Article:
Freedom vs. Safety  

By Ryan Tomayko under Theory on 25. August 2005

Kevin Barnes’ Freedom Languages is one of the best high level takes on the language divide I’ve read in a long time. He nails the major differences between the situation previously referred to as “dynamically vs. statically typed languages”. But he goes much further, placing languages into either “Freedom” or “Safety” categories and then listing the relative merits of each. I for one will be adopting this update in terminology.

As an illustration of how dead-on Kevin is in his analysis, here’s a link annotated paragraph on what you can expect from the “Freedom Language” advocate:

The advocates of freedom languages tend to talk first about the speed and efficiency of the individual programmer. They discuss the expressive power of different constructs and focus on all the powerful features that the safety languages lack. They point out complex patterns and show off twenty-line systems that do the same thing. They talk more about the ease or purity of things than the safety of things. They are dismissive of static-type-safety and compile-time validation in general.

Also, be sure to check out James Robertson’s commentary on Kevin’s post as well.

4 Responses to “Freedom vs. Safety”

  1. Urs Gubser:

    I’ve started to include this blog in my RSS reader. I really really like the subjects. I’m a developer of many years myself.. but lately I moved more into the project management phase (I guess we all end up there sooner or later) and now look at programming as something I do in my spare time.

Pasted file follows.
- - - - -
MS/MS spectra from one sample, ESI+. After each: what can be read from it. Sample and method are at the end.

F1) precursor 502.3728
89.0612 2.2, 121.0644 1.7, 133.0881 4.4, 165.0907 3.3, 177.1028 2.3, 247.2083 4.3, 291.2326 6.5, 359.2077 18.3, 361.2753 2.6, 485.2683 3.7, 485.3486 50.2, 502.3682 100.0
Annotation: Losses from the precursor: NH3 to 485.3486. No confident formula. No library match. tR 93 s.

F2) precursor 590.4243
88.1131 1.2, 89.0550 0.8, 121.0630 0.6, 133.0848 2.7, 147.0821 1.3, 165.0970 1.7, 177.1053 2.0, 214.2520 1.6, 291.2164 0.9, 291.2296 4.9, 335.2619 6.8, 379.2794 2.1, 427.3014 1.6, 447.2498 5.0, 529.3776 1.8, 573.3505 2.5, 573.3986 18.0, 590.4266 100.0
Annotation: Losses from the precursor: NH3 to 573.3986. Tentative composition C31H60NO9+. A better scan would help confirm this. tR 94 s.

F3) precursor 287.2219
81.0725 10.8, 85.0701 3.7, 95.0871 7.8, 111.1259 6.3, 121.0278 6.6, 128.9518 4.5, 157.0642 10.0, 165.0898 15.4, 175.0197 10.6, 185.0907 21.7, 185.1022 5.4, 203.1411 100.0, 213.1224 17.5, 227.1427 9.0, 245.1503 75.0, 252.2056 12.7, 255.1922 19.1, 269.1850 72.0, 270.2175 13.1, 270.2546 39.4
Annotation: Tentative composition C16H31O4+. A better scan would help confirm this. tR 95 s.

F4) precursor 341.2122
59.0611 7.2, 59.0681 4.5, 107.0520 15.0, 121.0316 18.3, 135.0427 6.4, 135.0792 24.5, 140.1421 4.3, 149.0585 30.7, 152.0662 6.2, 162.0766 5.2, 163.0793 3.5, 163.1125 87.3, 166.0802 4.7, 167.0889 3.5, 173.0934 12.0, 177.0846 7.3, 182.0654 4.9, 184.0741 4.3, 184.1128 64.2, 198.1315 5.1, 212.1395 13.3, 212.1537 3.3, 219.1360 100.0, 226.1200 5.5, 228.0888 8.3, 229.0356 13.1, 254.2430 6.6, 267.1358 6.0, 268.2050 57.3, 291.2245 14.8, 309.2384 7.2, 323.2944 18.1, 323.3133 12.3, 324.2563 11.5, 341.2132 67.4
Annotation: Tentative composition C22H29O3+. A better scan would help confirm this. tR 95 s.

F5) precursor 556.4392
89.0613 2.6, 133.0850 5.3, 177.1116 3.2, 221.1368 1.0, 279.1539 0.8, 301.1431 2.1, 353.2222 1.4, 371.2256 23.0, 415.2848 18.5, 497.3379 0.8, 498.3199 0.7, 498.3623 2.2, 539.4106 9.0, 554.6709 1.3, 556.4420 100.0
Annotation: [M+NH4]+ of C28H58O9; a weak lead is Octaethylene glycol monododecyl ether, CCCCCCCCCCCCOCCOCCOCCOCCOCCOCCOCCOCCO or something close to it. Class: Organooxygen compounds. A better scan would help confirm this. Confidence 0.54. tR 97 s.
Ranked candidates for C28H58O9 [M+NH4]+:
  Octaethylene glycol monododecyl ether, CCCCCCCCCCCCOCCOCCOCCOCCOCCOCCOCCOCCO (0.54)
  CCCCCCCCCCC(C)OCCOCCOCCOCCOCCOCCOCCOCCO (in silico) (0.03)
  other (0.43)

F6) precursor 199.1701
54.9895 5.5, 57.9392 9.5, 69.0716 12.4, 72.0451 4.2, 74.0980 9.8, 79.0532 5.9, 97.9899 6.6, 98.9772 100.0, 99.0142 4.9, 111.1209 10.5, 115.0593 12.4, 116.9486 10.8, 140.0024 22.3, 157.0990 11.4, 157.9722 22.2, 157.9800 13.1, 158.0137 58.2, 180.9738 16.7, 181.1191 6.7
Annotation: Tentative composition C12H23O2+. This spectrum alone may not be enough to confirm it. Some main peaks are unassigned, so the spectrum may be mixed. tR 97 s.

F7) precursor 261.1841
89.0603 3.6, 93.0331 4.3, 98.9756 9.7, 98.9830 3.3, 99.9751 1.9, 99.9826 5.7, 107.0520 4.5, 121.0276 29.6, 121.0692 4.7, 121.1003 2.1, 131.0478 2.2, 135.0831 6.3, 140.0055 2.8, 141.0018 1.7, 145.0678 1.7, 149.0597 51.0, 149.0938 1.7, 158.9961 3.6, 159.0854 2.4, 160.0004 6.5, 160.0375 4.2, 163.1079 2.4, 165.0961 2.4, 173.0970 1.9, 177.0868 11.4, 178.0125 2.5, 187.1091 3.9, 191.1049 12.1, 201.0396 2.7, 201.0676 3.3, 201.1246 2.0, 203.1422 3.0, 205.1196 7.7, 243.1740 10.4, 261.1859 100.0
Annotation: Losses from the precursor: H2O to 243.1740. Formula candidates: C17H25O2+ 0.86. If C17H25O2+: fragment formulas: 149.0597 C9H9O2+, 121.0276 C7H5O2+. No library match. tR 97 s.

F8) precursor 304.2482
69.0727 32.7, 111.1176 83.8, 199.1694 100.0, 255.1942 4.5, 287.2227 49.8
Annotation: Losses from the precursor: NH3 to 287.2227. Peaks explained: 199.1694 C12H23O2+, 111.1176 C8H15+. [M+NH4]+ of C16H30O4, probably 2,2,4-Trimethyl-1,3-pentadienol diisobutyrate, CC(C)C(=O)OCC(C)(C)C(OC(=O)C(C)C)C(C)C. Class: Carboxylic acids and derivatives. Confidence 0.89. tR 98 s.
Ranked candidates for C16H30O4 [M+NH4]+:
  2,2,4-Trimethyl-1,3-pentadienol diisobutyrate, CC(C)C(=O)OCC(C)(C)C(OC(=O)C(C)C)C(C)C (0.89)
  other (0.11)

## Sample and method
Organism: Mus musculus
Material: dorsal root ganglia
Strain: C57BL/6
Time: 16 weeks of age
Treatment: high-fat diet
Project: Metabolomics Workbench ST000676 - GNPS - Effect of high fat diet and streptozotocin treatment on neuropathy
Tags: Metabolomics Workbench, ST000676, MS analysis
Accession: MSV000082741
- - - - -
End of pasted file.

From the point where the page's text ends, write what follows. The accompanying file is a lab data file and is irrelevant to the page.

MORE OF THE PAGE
What does that mean: It means I can look at programming from both sides - the one that does it and the one that oversees software projects. Now, I’ve been a big supporter of Java for many years. Java was really the next best thing after NeXT collapsed (and with that my beloved Objective-c). Java was great until about Java 1.2 - that’s when the language became so bloated and all of a sudden tried to be everything to everyone. When Sun decided to roll out a new marketing concept called J2EE, I was first impressed and then suddenly depressed after realizing that J2EE was just another way of making a solution more complex than it had to be - sort of reminded me a lot when people started to think that programming patterns where the future (thanks GoF for that one) - not that there is anything wrong with patterns, it’s just that I don’t neccessarily need them. But anyway, back to this: Java is clearly bloated today and absolutely unusable for large systems - it takes forever to do anything in Java - even the smallest of small problems (the JVM is slow, the memory foot print is crazy and to write a simple look you have to create an iterator [ ok that’s not so different from other languages]). While I have to use Java in my work - I recently started to date a new language called Ruby and I think I’m in Love.. or rather it’s that same feeling that I had when I started to do software development so many years ago.. (in the 80’s). The point being here: statically typed or dynamically typed never really mattered to me - what does matter is flexibility, ease of development and a quick development environment. Ruby has all that, Java had all that.

    comment at 25. August 2005

  2. Greg Buchholz:

    Freedom languages are great, but does that always imply a dynamic language? Here’s my thoughts on the subject.

    comment at 25. August 2005

  3. Ryan Tomayko:

    Freedom languages are great, but does that always imply a dynamic

    Exactly. Dynamicism is a set of techniques for enabling certain styles
    of programming that many find desirable, if not essential. I think the
    article is making a case that its not necessarily the specific
    techniques that we find so useful but the mindset they enable.

    comment at 26. August 2005

  4. Freedom Languages — a seminal essay « Curt’s Comments:

    […] Many thanks to lesscode.org for bringing this excellent essay to my attention. […]

    pingback at 08. October 2006